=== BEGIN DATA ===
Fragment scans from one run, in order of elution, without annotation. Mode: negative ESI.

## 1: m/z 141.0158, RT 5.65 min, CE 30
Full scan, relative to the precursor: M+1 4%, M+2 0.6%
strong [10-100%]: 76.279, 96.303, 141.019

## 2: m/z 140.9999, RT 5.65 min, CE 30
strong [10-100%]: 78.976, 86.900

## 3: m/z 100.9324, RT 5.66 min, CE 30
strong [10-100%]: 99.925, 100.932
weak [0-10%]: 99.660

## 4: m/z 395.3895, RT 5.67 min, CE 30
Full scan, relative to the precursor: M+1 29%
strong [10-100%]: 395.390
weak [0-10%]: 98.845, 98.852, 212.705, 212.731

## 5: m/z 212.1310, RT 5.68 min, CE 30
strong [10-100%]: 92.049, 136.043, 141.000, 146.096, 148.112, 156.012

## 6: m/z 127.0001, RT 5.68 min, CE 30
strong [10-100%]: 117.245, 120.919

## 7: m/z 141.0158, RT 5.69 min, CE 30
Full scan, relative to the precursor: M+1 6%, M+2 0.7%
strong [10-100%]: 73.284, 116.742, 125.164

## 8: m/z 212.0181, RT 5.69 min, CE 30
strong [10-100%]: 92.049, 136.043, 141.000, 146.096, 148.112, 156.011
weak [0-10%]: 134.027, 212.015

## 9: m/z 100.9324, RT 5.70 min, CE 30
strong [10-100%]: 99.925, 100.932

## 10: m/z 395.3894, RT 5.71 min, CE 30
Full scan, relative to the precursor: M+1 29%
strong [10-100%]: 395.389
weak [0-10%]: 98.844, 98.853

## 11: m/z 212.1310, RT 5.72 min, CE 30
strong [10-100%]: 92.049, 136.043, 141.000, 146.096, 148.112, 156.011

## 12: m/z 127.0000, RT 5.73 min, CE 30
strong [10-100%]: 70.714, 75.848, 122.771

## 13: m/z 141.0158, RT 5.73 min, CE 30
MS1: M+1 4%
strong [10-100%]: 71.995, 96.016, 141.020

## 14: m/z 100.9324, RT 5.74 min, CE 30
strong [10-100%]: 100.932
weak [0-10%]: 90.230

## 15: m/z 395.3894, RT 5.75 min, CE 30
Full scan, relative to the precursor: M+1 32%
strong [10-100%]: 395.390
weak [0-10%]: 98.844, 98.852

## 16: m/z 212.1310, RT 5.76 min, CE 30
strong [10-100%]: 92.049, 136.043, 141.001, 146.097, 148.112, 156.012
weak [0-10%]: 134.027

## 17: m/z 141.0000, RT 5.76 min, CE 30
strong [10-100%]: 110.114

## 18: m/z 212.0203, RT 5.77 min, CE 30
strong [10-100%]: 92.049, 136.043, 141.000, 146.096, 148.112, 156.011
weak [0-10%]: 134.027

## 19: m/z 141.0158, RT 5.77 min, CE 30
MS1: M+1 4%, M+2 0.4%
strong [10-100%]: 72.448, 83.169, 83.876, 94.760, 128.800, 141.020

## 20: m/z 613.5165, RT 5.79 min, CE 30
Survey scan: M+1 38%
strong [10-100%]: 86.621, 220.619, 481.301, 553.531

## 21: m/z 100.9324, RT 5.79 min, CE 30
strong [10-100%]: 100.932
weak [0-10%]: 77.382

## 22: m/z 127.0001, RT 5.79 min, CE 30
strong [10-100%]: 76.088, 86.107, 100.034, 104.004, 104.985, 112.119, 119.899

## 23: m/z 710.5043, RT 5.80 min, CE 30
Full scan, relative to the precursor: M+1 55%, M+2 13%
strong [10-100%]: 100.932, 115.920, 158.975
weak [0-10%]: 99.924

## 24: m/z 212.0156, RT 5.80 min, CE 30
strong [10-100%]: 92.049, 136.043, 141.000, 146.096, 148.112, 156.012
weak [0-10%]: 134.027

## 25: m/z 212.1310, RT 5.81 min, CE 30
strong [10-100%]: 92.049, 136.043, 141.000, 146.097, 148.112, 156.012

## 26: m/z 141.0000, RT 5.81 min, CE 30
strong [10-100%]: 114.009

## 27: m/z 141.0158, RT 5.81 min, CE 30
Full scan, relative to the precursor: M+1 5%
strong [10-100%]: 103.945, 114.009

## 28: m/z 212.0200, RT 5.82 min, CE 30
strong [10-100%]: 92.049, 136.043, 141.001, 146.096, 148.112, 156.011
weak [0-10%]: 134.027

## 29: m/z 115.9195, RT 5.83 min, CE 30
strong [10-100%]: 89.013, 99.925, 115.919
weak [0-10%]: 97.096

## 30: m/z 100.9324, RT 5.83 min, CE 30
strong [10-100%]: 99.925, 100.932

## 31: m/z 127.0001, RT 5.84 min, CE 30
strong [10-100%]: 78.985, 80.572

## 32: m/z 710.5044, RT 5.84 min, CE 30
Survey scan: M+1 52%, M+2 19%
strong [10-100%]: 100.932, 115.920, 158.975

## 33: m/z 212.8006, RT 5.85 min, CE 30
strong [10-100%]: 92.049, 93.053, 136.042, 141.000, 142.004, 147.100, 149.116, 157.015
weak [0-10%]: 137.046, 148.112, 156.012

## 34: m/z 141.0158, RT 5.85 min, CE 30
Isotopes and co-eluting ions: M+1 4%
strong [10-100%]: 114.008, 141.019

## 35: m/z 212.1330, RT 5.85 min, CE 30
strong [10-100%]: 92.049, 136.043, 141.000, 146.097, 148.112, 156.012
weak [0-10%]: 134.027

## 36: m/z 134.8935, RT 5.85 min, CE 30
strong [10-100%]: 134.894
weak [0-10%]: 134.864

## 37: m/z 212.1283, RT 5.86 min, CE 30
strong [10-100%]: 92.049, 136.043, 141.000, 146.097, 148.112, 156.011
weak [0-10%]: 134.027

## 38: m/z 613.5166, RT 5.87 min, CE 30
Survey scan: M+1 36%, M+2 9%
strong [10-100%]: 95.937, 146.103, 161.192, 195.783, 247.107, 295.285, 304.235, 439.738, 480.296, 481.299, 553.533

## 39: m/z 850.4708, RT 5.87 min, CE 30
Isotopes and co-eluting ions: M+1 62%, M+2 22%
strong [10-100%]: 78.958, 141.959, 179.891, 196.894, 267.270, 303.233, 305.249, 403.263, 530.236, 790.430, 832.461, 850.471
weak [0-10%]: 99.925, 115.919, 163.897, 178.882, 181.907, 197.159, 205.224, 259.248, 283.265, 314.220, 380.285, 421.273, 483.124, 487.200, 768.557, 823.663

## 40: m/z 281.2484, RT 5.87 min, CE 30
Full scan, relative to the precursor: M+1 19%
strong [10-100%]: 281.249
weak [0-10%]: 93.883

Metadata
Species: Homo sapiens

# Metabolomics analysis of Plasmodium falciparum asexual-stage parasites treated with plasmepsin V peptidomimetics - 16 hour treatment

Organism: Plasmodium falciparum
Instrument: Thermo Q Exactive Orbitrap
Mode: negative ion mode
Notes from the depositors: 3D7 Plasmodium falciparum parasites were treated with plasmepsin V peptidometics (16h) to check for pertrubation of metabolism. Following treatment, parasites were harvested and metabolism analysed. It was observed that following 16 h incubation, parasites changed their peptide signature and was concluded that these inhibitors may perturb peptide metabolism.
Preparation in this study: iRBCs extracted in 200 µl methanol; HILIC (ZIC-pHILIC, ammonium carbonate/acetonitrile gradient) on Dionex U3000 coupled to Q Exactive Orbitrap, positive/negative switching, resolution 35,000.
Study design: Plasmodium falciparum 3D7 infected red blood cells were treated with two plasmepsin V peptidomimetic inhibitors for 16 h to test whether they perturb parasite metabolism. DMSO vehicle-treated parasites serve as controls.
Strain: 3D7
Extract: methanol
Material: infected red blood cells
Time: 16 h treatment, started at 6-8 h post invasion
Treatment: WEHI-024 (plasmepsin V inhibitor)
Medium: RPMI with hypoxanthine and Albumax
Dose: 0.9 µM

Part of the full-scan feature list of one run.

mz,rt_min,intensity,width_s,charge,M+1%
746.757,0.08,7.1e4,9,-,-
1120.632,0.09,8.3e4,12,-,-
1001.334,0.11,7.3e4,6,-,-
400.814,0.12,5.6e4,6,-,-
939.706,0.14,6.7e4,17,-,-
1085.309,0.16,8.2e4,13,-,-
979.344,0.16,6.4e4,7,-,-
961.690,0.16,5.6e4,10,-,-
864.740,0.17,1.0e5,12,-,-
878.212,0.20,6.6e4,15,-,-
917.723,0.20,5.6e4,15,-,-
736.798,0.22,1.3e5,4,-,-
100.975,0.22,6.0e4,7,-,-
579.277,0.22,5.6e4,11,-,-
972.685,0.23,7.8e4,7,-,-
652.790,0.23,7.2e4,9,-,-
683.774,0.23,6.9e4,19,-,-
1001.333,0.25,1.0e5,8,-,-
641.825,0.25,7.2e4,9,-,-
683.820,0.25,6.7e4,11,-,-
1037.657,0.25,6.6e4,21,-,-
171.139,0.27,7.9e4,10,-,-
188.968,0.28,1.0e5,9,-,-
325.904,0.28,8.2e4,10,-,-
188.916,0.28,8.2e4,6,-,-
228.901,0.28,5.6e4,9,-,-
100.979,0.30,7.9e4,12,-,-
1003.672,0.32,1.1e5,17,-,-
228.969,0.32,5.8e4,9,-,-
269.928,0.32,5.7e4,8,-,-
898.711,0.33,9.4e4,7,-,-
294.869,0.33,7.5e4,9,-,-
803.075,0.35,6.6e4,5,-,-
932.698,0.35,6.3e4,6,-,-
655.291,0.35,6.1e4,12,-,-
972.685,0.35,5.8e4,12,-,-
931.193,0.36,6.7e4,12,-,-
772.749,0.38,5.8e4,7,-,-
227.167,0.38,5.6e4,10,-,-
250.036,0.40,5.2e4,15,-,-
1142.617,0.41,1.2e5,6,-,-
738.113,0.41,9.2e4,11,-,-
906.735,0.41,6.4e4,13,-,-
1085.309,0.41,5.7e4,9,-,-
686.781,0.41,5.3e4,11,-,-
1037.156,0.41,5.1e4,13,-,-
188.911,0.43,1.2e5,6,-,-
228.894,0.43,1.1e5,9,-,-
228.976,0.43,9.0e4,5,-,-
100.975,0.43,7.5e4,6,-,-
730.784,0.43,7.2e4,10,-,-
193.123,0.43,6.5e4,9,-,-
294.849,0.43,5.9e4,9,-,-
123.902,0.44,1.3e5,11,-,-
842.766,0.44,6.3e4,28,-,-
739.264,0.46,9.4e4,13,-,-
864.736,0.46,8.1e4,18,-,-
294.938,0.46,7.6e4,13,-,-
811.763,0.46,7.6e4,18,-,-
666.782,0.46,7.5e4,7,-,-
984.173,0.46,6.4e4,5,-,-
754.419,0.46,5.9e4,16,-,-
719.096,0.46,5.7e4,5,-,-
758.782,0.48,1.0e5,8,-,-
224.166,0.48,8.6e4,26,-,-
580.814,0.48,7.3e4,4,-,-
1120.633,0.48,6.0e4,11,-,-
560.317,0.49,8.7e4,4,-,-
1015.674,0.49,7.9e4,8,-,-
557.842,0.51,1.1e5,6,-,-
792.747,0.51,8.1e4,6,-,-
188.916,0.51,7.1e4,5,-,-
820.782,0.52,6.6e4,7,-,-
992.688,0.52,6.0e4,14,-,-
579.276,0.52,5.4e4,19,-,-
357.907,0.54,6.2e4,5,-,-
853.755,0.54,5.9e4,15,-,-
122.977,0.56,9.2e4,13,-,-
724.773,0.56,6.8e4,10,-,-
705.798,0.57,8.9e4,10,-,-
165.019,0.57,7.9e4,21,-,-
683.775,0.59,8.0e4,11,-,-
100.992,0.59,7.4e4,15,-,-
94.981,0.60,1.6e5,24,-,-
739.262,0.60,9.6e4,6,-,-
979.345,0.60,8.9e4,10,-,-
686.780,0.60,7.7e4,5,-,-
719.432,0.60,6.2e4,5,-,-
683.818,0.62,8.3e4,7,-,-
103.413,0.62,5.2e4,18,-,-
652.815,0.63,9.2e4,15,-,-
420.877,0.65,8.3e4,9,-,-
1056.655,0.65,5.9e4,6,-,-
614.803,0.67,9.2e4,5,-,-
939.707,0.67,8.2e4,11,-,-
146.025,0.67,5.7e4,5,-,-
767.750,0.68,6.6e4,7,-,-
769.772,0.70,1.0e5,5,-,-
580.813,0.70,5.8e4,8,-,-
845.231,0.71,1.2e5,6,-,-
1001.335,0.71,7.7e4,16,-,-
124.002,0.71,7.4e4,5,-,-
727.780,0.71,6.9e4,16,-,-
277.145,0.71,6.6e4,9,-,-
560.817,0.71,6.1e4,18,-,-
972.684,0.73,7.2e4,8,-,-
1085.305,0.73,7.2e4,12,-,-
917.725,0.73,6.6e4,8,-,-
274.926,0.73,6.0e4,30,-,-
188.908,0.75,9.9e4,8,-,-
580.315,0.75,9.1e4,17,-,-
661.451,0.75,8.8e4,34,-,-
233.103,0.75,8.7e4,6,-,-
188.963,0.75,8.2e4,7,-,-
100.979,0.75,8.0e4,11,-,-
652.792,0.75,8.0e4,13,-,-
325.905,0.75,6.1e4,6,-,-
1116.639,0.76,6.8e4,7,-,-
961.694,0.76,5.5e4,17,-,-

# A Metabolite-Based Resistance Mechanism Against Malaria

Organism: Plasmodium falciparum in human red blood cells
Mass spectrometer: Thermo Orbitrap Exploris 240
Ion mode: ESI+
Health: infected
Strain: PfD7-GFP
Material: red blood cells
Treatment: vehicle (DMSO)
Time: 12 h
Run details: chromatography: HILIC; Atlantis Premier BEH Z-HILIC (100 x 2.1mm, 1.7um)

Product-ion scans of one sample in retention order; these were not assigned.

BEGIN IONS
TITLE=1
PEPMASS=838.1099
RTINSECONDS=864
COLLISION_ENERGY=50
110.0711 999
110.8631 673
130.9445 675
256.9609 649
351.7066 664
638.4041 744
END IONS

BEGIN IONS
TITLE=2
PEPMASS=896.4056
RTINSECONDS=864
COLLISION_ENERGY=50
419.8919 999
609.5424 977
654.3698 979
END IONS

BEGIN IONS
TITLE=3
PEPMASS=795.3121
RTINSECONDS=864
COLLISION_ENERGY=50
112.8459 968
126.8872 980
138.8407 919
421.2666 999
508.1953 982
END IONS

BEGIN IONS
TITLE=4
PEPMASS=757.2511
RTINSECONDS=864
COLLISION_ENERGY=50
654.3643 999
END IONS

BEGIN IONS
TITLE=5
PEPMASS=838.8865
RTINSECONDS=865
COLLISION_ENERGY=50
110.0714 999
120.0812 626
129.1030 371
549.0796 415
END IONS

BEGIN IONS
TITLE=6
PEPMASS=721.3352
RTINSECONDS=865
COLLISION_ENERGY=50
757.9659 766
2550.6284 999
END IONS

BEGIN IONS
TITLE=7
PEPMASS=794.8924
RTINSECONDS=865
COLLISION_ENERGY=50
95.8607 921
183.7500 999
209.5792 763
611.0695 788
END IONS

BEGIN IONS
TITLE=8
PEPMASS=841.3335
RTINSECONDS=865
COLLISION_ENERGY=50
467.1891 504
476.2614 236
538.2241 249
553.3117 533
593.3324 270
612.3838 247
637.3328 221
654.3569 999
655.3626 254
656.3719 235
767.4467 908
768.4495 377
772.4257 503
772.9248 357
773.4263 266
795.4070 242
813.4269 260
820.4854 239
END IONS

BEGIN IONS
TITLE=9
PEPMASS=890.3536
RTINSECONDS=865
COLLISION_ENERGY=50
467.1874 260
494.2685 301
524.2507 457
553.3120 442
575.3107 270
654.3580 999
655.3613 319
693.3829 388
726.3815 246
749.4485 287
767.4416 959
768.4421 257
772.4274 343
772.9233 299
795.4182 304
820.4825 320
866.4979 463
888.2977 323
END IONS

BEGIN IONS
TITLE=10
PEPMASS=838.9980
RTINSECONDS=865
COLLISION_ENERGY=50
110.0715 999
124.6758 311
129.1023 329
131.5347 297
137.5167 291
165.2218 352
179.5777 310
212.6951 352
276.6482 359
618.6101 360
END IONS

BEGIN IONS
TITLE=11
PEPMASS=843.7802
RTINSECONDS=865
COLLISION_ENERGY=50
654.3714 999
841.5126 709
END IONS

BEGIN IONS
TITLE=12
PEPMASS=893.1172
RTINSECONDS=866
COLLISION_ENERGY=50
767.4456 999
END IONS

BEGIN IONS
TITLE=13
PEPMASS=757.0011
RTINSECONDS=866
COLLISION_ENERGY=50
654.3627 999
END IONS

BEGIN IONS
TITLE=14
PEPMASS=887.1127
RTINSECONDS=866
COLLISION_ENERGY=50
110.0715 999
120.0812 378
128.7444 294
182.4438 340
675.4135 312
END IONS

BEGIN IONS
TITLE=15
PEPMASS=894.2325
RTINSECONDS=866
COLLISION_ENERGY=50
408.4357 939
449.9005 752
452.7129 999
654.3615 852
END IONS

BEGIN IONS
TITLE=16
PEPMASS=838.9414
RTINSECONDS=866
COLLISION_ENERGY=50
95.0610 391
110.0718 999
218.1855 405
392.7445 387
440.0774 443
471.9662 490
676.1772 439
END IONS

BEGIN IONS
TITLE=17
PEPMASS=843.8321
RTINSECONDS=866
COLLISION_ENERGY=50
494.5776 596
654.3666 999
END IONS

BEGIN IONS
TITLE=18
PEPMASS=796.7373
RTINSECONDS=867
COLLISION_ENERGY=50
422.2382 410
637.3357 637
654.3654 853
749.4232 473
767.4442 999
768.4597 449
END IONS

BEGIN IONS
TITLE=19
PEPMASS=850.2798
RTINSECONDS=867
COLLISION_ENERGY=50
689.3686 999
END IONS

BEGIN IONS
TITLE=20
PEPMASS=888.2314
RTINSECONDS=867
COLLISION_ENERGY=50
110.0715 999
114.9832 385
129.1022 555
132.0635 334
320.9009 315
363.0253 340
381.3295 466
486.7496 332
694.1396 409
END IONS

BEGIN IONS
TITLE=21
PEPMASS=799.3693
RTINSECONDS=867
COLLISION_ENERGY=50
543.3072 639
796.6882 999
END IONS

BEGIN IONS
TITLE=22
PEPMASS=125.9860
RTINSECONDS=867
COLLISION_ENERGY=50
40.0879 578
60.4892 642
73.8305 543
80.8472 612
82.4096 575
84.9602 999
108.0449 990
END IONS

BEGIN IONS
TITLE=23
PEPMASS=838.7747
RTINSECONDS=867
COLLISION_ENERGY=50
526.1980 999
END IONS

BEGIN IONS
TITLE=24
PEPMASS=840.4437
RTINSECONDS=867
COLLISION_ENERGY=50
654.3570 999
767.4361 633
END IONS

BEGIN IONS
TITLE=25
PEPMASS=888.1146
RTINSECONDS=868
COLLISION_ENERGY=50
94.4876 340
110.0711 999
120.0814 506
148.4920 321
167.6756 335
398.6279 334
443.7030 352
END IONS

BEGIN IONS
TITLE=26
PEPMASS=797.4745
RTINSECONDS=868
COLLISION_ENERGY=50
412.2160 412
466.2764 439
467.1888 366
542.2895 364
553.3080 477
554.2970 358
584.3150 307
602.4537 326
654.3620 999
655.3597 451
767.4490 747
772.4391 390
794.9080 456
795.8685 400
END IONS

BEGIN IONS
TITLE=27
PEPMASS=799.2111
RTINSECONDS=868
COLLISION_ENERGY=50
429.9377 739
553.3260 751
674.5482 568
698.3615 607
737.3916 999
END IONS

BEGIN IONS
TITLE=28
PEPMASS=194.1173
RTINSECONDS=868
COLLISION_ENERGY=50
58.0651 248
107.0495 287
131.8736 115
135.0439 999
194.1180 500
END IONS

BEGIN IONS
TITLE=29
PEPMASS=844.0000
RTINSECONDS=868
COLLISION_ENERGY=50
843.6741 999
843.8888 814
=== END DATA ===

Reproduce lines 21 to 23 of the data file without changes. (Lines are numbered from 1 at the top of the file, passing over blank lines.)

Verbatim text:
## 8: m/z 212.0181, RT 5.69 min, CE 30
strong [10-100%]: 92.049, 136.043, 141.000, 146.096, 148.112, 156.011
weak [0-10%]: 134.027, 212.015